PHOTO: ANZ. FILE
Cleaners and real estate agents getting kickbacks to drive home loan customers to ANZ has seen the bank dragged to court by the corporate watchdog.
- ASIC is suing ANZ in relation to 74 loans that may have breached the National Credit Act
- The loans were referred to the bank by “introducers” — third-parties who were paid commissions for sending customers ANZ’s way
- The banking royal commission heard evidence that some large-scale introducers were tailors or gym owners
ANZ’s ‘Introducer’ program paid third parties a commission and helped the bank write more than 50,000 loans worth at least $18.5 billion over just five years.
But the Australian Securities and Investments Commission (ASIC) has today commenced civil proceedings in the Federal Court relating to 74 of those loan applications, with allegations including fraudulent documents and “facilitating unlicensed persons engaging in credit activities”.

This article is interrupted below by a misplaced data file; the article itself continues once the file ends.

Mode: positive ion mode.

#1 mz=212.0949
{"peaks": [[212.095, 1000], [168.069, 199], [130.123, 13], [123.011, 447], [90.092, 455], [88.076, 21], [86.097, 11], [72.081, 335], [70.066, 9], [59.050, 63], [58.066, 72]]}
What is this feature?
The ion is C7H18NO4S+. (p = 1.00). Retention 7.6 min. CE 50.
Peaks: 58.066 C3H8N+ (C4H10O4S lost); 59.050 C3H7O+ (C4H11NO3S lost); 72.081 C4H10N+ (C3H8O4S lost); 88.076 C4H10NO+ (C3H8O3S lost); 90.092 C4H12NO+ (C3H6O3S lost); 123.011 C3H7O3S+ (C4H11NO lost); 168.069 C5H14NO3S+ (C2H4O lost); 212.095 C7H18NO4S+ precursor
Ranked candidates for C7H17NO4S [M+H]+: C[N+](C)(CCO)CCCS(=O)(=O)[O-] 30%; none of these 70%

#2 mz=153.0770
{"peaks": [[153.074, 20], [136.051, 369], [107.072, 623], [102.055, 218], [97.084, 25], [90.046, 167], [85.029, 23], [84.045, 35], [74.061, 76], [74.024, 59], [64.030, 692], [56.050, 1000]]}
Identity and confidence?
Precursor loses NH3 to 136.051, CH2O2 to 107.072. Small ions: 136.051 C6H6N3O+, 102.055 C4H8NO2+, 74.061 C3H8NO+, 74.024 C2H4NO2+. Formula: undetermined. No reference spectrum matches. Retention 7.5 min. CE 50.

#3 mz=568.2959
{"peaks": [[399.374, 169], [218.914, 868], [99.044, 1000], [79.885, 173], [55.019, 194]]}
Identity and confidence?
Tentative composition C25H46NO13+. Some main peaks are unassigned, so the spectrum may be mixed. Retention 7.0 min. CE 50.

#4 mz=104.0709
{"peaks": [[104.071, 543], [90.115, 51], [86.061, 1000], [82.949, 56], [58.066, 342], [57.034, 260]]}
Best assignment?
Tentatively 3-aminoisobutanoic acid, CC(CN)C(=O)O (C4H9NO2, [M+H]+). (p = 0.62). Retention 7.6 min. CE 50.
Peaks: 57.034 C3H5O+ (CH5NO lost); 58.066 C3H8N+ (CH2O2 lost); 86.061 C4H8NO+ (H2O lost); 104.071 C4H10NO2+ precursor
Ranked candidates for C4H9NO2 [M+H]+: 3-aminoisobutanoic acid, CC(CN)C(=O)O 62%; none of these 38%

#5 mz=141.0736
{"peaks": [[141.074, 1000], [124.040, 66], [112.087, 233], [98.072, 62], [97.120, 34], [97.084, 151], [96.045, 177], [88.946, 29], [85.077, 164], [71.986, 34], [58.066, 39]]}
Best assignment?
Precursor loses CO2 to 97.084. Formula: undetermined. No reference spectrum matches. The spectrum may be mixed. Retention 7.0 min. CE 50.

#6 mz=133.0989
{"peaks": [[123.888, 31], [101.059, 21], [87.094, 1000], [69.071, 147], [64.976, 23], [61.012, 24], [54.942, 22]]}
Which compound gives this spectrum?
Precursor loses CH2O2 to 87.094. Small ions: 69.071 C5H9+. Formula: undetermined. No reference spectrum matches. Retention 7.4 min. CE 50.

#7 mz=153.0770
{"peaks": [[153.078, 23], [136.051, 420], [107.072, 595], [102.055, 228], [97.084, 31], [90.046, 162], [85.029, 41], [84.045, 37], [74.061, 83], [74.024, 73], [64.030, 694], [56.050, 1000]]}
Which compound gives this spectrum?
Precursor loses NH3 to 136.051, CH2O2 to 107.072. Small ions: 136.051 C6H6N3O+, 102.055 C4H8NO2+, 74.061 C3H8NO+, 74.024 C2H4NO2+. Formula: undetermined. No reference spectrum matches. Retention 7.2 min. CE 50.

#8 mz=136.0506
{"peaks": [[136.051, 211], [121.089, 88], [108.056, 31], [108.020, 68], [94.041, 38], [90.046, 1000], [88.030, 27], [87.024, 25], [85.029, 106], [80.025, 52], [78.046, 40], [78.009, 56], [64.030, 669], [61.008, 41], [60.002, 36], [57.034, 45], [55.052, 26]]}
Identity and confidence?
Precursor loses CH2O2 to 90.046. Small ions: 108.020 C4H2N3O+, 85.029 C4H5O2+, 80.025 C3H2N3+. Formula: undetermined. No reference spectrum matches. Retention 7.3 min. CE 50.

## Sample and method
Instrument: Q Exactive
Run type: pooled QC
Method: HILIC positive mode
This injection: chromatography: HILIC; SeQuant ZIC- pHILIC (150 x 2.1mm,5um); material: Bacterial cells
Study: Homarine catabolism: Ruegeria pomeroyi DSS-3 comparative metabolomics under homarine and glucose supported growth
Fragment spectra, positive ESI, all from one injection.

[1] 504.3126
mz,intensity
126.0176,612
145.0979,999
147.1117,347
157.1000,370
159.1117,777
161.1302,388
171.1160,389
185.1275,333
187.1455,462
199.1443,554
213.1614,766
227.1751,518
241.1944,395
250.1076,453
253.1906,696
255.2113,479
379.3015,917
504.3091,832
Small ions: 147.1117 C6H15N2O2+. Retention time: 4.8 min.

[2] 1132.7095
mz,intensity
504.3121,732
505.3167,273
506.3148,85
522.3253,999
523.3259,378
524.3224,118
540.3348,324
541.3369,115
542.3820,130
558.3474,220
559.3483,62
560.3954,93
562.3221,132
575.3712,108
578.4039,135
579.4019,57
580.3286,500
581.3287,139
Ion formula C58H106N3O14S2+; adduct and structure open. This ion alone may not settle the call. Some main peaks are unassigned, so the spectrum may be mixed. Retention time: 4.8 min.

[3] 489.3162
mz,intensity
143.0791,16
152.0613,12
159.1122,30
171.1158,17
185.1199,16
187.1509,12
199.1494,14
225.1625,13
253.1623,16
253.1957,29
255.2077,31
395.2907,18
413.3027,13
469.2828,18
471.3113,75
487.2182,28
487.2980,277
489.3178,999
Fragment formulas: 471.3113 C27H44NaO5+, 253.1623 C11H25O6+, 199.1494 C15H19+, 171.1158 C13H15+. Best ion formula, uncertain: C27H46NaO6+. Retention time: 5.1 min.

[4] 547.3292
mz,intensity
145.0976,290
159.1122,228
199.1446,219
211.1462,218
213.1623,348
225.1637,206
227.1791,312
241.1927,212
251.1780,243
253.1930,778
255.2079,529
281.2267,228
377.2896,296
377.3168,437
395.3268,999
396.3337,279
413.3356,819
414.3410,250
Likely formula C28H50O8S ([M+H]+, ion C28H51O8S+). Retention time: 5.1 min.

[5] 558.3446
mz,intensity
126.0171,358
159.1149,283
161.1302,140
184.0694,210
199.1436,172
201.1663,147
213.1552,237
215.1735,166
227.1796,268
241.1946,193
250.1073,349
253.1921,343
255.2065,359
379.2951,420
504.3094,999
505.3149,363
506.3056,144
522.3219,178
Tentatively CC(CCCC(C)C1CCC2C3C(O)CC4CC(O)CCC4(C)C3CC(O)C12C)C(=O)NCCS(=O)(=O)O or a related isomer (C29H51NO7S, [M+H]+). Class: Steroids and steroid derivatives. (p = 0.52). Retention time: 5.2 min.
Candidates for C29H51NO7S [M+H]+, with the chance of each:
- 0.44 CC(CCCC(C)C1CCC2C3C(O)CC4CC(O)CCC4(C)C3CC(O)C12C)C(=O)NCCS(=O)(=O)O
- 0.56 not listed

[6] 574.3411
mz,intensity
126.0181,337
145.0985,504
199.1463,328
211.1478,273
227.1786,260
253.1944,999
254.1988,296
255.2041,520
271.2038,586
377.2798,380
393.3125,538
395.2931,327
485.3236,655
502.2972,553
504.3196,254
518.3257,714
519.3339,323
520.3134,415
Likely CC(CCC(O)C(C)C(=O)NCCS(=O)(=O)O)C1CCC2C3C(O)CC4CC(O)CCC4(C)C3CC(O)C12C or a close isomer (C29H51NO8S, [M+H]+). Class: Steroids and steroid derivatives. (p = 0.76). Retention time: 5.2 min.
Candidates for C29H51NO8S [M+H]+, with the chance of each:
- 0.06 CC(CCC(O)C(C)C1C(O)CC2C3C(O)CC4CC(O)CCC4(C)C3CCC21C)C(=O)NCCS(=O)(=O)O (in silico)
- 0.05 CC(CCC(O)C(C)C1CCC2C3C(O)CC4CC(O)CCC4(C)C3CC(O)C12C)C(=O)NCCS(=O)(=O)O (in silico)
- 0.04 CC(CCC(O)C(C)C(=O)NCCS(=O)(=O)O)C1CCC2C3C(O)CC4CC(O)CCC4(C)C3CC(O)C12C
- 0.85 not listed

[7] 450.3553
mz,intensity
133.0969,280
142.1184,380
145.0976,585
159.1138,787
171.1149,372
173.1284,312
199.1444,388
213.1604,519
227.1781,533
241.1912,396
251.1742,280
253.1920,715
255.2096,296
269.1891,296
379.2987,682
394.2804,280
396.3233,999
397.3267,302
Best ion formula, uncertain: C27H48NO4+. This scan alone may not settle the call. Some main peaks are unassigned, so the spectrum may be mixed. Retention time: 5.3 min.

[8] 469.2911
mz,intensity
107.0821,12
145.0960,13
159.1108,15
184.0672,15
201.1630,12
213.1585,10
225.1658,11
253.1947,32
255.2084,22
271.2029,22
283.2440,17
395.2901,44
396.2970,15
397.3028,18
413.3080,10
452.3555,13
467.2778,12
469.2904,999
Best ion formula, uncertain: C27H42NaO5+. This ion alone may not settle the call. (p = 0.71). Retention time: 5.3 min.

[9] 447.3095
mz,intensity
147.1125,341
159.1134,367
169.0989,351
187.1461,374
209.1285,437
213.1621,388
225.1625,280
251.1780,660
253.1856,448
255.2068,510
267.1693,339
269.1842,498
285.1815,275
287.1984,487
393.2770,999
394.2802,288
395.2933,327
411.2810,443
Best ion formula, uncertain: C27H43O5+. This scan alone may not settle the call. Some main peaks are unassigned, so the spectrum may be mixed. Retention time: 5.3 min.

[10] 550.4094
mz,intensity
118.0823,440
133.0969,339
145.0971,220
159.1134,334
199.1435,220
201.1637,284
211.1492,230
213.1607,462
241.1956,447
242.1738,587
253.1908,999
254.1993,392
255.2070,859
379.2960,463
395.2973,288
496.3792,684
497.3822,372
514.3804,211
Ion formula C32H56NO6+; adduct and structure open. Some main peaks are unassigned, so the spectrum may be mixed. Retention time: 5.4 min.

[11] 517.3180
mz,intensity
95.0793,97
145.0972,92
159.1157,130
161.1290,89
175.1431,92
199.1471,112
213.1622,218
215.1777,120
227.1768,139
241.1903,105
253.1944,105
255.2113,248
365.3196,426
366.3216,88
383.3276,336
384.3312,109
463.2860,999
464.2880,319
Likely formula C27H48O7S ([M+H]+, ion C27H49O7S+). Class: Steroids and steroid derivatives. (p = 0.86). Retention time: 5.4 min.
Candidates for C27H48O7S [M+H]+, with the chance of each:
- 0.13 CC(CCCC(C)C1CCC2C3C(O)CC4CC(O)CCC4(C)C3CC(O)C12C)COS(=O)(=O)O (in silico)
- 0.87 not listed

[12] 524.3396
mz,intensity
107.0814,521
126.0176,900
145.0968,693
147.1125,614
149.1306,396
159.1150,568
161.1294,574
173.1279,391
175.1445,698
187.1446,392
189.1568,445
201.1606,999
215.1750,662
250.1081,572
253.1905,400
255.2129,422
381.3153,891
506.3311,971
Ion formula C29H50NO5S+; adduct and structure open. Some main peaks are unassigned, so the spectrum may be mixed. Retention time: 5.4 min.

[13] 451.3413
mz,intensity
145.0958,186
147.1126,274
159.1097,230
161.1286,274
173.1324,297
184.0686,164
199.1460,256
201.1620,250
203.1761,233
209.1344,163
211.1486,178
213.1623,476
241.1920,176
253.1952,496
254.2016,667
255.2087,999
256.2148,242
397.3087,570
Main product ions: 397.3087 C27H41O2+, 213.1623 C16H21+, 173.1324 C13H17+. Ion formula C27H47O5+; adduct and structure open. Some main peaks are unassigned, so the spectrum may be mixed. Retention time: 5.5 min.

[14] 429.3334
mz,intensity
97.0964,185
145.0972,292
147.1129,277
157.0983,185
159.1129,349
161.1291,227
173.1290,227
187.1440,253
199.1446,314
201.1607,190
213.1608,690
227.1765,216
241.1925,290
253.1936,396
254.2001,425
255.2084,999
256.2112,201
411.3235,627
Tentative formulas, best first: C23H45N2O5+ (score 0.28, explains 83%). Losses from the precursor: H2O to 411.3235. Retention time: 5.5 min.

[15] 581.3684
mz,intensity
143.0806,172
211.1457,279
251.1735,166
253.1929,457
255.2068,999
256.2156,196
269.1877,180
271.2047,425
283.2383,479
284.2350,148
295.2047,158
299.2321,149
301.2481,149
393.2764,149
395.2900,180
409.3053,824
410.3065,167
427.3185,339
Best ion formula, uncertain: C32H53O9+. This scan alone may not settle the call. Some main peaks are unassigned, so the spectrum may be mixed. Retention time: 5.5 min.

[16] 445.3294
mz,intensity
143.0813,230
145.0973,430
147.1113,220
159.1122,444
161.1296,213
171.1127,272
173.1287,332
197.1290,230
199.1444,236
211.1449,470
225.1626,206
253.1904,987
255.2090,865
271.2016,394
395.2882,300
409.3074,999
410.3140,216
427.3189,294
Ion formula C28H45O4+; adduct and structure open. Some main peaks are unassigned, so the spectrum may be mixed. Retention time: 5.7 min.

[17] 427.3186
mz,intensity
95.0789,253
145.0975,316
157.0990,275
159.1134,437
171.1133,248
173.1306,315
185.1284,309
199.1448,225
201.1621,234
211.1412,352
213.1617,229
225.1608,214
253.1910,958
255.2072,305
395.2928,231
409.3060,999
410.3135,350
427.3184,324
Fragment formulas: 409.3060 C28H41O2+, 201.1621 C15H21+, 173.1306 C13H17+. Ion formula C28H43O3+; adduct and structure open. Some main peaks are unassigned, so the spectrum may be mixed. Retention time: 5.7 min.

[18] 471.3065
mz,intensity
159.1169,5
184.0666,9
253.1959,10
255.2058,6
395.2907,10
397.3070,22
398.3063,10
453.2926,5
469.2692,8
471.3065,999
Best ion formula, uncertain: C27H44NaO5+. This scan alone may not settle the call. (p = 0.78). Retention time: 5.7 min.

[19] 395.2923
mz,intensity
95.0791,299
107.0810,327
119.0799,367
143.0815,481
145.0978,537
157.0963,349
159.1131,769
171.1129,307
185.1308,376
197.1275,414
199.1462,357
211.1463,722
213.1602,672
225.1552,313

The issue is not the specific occupation of those who made the referrals, but that they were meant to be people with specific insight into customers finances such as accountants and financial planners.
People who give personal financial advice are required to have a credit licence to do so.
ANZ is the smallest of the so-called big four banks, all of which ran programs paying people to introduce customers interested in home loans.
But the problem was obvious: kickbacks were paid if the loans were successfully processed. There was no commission if they failed.
In a statement, ANZ said the civil charges related to three unlicensed third parties that provided home loan application documents to ANZ lenders.
“ANZ has co-operated with ASIC during its investigation and has established a customer remediation program as well as continuously improving its home loan processes and controls,” the bank said in a statement.
Home loans are key to the profitability of Australian banks. ANZ’s annual profit soared 72 per cent to $6.1 billion in the past financial year.
The bank’s chief executive Shayne Elliott said some of that growth was due to growth in home loans during the COVID property boom.
ASIC deputy chair Sarah Court laid out the regulator’s concerns.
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